I Expect You To Die 3: Cog in the Machine review — Wound too tight

In the fight against Zoraxis, Agent Phoenix (that’s you) is The Agency’s best asset. Phoenix’s latest job is to investigate Dr. Prism, the genius behind the Telekinesis implant, after her departure from The Agency following the failure of her Robot Agent project. Ensuring her safety and preventing her from leaking intel to Zoraxis is top priority in your upcoming missions. Godspeed, agent.

While I haven’t played the series up until now, I Expect You To Die represents my ideal VR experience. Something relatively stationary that lets you solve puzzles, interact with the environment, and is able to be played in smaller sessions. Cog in the Machine is all of these things, but it also has a few glaring annoyances that can get in the way of the fun.

I Expect You to Die 3 Gameplay - Quest 2 [GamingTrend]

I Expect You To Die puts you in the spy gloves of Agent Phoenix, with the ability to use your TK powers to move objects around and complete each level’s objective. In one mission you might be mixing a cocktail to counteract poison, while another will have you speeding along a highway trying to disable a truck carrying some dangerous Kinesium for Zor. It’s all wonderfully tactile in a way that you simply couldn’t achieve outside of VR, while still erring on the side of convenience over realism as opposed to something like Bonelabs. If you accidentally toss some important papers out of sight, you can easily TK them through another object. You can even wear hats, change your gloves, eat doughnuts, and smoke a cigar.

I never found myself getting inordinately uncomfortable in any of the six levels, even the driving one. I only experience the normal amount of VR sickness, but there are additional comfort options for those who need them like motion comfort tunneling, toggling controller haptics, and even removing elements from each mission like the moving highway. It’s not a huge suite of options, but that last one is incredibly impressive in the way it tailors each mission to be just a tad more comfortable.

As for the missions themselves, they require a lot of creative problem solving and out of the box thinking in addition to thoroughly searching the environment for clues and tools. It can take a while to figure out what you can and can’t interact with, for example in the first mission I only realized the robot butler (Robutler) had a key I could grab by reading a walkthrough. That’s mostly because he’s farther away than most things and the resolution is low enough to not see it, but this is the most egregious example. Most other levels only take about 10 minutes to figure out what you can do, then another 10 to finish everything, with target times for every level being around 9 minutes if you want to speedrun.

The thing that makes IEYTD3 take much longer than it should is the hefty amount of trial and error. There are a ton of ways to die in the game, as it says on the tin, but dying will send you back to the very start of the mission even if you were just trying to figure out the boss. The first level is still the worst of this, with a ton of steps in between you and even attempting the boss again, and it was the only level I needed a walkthrough for (the website actually has a nice hint system ala Universal Hint System), but the lack of checkpoints is still frustrating. Death is often sudden and instantaneous with a single mistake sending you way back. Levels are supposed to be replayable, with optional objectives and hidden collectables, but I would rather replay them on my terms rather than being forced to. I don’t think death should be removed entirely from the games, some of them are very funny and the possibility adds tension, but a few optional checkpoints would be appreciated.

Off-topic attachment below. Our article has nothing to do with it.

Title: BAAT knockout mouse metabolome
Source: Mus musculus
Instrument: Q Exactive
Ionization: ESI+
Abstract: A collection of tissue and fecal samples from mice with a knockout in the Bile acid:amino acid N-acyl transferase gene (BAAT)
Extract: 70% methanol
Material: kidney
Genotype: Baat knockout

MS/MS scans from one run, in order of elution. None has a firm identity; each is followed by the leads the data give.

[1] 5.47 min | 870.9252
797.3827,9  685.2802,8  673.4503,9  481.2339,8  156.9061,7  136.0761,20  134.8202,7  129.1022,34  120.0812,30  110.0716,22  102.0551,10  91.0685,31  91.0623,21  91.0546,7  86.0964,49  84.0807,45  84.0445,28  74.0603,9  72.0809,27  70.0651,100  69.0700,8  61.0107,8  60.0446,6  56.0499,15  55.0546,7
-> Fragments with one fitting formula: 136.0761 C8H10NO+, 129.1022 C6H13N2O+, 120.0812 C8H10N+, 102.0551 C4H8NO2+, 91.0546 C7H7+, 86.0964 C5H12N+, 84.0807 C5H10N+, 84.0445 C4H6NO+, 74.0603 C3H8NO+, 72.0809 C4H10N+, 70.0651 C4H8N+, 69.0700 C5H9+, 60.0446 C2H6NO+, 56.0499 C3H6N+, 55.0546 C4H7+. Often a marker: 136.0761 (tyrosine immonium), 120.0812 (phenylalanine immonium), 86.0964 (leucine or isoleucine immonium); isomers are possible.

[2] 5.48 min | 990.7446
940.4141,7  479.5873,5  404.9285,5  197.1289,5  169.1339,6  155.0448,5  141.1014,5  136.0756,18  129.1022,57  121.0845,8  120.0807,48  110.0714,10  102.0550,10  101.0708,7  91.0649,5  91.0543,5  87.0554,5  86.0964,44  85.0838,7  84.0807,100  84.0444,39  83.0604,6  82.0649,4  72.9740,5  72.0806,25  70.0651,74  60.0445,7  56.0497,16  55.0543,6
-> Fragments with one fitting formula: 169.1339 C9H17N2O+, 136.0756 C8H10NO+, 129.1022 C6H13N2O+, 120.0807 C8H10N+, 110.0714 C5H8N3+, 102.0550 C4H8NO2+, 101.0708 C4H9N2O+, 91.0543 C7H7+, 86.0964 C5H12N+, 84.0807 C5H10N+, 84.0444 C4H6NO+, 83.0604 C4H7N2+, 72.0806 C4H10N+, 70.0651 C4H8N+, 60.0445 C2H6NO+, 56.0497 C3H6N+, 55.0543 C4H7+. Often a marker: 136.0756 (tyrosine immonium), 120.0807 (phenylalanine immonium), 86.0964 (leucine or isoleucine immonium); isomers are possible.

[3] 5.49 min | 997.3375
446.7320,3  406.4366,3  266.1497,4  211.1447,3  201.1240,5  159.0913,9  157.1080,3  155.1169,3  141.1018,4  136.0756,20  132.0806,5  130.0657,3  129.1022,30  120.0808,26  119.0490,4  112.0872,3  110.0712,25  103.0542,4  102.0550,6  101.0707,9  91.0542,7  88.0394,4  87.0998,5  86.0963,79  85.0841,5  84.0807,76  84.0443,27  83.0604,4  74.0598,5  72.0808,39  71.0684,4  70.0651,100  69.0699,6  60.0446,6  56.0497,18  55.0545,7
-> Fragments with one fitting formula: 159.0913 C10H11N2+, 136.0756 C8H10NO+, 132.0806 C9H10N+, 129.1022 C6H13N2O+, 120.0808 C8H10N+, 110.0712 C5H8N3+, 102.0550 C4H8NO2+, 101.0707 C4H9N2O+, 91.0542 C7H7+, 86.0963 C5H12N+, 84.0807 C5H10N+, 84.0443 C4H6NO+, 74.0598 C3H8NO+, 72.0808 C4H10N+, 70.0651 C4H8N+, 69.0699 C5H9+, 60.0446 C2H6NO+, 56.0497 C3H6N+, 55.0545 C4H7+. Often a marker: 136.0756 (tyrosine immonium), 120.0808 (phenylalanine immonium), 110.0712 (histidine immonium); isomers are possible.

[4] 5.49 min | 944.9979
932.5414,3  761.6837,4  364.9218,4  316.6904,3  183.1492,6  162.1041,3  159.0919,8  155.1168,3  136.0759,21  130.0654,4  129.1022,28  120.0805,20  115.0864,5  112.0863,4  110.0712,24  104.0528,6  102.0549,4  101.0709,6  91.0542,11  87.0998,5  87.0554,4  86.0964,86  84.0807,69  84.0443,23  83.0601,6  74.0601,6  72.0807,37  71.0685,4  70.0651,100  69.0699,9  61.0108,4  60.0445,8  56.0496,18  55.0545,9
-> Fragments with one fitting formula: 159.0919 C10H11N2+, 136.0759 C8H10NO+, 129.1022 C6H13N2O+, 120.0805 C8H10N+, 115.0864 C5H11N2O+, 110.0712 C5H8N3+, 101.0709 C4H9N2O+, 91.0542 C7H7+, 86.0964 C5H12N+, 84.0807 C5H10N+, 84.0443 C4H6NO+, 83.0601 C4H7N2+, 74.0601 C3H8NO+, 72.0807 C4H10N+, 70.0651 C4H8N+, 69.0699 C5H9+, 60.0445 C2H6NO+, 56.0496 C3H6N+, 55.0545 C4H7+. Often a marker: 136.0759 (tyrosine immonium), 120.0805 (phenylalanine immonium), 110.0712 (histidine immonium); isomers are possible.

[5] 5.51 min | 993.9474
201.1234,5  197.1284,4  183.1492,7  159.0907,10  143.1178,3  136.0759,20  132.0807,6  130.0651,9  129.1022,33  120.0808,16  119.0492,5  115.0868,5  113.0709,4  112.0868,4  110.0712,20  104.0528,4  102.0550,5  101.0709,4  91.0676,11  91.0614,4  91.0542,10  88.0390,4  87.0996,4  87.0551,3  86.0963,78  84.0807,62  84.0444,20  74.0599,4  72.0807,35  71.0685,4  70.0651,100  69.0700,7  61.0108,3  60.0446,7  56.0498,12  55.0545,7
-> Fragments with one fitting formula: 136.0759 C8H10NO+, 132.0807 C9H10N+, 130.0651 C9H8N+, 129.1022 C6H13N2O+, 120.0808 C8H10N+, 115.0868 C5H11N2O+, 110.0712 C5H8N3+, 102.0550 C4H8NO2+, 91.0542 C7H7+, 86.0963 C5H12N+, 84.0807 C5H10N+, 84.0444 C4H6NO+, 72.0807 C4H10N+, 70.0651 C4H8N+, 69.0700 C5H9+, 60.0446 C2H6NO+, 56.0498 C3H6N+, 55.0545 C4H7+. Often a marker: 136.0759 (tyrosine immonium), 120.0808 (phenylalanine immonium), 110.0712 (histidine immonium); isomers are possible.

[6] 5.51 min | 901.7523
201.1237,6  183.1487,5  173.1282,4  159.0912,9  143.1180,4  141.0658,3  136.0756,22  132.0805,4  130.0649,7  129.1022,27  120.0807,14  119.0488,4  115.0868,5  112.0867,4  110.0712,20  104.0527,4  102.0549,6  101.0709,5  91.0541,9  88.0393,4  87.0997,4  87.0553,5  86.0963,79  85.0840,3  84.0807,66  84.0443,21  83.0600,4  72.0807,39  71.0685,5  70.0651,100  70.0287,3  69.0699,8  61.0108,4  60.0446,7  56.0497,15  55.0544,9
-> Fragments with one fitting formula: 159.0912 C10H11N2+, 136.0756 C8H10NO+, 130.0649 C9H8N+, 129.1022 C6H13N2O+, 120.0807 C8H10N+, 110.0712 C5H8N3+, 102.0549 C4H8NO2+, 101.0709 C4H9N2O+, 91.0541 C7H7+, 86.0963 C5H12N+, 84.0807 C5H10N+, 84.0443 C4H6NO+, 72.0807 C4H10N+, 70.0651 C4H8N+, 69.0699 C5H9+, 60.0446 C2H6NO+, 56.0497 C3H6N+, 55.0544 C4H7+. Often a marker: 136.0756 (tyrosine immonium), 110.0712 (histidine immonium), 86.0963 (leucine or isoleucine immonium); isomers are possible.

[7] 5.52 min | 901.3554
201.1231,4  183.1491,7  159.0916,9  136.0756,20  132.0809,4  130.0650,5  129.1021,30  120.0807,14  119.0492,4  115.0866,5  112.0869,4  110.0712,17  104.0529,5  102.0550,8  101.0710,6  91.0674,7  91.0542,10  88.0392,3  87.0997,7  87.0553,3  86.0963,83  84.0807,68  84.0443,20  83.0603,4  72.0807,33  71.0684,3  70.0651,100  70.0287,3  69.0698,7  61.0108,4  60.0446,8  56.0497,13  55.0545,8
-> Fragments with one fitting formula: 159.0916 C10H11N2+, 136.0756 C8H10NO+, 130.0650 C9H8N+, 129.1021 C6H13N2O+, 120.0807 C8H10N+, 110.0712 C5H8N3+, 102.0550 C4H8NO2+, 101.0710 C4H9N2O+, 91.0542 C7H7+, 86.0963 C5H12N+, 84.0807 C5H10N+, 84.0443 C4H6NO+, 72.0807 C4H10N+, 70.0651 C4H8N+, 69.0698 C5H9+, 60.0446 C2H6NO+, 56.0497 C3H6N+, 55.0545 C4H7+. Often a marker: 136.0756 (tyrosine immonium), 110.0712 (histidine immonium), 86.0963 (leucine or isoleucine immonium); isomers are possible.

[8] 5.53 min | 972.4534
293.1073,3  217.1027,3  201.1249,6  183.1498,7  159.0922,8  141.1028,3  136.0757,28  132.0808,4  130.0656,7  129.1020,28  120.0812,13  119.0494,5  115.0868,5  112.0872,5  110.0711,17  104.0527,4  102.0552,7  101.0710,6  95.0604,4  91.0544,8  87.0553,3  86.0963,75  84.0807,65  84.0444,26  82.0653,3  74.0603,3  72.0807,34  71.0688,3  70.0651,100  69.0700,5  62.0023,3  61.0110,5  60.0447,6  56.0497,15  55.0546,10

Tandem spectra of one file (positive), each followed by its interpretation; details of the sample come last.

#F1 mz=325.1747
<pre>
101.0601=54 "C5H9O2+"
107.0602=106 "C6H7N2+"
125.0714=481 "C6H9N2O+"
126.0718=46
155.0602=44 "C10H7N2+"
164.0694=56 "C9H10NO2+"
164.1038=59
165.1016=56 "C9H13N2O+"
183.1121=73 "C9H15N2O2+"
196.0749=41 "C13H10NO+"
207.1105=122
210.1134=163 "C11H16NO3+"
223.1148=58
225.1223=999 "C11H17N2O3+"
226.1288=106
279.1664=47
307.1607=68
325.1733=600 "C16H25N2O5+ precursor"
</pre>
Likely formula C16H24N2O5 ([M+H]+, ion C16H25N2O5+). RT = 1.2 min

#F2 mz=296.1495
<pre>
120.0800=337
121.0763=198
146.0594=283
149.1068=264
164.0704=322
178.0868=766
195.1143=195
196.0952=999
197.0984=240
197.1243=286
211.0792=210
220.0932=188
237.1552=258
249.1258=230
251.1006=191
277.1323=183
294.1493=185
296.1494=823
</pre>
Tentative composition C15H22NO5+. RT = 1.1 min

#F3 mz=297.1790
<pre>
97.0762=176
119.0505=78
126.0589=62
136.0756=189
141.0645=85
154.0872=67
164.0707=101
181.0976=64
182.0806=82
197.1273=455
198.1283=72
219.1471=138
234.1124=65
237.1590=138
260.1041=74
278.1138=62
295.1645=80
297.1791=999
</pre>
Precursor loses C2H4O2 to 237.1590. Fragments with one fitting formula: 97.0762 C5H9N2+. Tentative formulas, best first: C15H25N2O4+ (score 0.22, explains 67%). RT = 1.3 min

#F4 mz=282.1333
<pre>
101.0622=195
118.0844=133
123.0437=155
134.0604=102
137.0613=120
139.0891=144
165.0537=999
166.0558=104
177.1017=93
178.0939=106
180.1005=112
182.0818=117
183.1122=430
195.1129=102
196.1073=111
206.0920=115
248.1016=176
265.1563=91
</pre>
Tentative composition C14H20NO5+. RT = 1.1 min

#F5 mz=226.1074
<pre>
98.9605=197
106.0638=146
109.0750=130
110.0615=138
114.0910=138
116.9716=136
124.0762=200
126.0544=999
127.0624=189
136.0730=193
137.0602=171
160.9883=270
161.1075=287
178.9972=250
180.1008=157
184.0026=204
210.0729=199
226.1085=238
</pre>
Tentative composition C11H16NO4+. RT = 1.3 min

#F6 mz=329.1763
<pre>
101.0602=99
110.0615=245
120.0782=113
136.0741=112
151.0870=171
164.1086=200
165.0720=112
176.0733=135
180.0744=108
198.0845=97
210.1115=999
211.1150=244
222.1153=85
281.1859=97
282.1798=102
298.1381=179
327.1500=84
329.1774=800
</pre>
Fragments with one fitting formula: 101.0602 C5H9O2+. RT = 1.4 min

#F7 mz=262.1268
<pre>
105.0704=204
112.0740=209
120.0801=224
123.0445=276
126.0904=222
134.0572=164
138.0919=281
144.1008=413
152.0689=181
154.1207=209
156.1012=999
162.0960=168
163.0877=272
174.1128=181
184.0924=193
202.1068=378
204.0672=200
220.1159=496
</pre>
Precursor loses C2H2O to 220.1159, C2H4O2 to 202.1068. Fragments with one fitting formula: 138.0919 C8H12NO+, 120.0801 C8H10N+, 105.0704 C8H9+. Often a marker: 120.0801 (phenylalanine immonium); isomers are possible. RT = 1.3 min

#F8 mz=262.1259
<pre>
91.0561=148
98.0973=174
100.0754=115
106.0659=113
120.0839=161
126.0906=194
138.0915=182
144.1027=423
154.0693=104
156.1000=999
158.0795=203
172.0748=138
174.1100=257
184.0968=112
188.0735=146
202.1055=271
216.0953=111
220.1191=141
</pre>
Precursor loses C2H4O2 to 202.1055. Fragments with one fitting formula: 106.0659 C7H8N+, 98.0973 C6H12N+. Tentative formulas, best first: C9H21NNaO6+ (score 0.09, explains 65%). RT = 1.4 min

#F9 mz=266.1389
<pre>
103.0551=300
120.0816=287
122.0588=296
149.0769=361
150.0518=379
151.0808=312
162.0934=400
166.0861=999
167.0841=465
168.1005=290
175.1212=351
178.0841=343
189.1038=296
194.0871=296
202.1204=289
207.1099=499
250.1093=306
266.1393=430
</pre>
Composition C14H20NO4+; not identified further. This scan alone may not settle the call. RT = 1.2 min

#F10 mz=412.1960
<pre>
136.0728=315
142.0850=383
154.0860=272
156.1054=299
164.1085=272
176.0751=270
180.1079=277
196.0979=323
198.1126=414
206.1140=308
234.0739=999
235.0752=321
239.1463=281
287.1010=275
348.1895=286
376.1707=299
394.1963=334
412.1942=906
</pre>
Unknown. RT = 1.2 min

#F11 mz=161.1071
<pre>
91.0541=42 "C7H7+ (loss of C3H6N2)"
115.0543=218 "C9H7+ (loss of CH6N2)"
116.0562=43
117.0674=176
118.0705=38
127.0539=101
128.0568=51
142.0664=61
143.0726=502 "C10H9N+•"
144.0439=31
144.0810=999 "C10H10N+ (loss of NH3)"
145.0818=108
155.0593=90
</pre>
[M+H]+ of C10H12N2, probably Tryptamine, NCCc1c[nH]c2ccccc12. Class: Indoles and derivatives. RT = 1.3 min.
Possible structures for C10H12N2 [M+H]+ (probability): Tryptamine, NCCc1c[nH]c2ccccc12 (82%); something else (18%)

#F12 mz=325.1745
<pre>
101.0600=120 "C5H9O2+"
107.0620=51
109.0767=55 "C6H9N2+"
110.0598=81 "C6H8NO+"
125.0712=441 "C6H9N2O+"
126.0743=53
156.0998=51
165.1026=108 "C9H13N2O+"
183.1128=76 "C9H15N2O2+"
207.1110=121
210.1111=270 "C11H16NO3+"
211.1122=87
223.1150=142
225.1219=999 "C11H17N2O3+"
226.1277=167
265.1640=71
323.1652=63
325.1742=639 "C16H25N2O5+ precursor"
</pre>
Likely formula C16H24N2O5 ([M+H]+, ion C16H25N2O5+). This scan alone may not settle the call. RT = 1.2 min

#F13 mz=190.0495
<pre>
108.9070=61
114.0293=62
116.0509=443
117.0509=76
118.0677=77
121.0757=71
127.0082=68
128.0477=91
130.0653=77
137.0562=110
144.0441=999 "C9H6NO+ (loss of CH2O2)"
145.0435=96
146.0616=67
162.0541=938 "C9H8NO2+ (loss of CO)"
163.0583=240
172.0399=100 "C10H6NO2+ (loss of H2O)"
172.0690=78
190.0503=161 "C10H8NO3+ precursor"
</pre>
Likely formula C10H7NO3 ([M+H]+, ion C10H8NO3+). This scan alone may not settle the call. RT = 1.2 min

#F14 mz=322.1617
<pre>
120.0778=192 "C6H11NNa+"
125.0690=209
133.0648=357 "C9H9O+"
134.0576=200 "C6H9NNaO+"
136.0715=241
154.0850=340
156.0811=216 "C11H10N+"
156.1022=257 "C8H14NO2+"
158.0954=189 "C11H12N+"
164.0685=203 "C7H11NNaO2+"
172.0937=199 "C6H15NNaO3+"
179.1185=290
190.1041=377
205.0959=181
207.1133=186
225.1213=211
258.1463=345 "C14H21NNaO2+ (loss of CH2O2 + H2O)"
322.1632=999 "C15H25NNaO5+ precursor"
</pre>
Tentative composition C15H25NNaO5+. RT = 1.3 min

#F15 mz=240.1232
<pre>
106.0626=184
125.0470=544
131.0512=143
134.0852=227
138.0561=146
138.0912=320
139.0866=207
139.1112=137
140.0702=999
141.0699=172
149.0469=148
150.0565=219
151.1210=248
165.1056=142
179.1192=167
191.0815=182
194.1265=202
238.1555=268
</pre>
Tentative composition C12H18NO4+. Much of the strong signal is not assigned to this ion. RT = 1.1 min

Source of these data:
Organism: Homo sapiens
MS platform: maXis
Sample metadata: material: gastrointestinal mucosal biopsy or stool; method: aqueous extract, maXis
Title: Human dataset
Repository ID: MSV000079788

Speaking of hilarity, these games don’t take themselves too seriously and have some excellent voice talent. Dr. Prism is voiced by Daisy Lightfoot, who does a wonderful job of being intimidating yet sympathetic. The Handler, your somewhat competent and delightfully British narrator, is once again portrayed by Jared Mason. Finally, all the robots are played by Luis Bermudez, who has some great comedic timing and delivery. The dialogue can get grating at times, but that’s because of the repetition and has nothing to do with the performances.

I also need to mention the music. While the opening sequence and song are the big standout (and worth playing the game just for that), the rest of the soundtrack hits that perfect tone of secret spy action. It just makes you feel cool, even if at the moment you’re putting a coin in one of those machines that stretches them out to put a neat pattern on it.

David is the kind of person to wear his heart on his sleeve. He can find positives in anything, like this is a person who loved Star Fox Zero to death. You’ll see him playing all kinds of games: AAAs, Indies, game jam games, games of all genres, and writing about them! Here. On this website. When not writing or playing games, you can find David making music, games, or enjoying a good book.
David’s favorite games include NieR: Automata, Mother 3, and Gravity Rush.

I Expect You To Die 3: Cog in the Machine review — Wound too tight


I Expect You To Die 3: Cog in the Machine

Review Guidelines

I Expect You To Die 3: Cog in the Machine is a great VR experience. It’s incredibly tactile while still remaining convenient and easy to play. However, having to repeat the same parts of levels over and over to progress can get very frustrating.

David Flynn

Unless otherwise stated, the product in this article was provided for review purposes.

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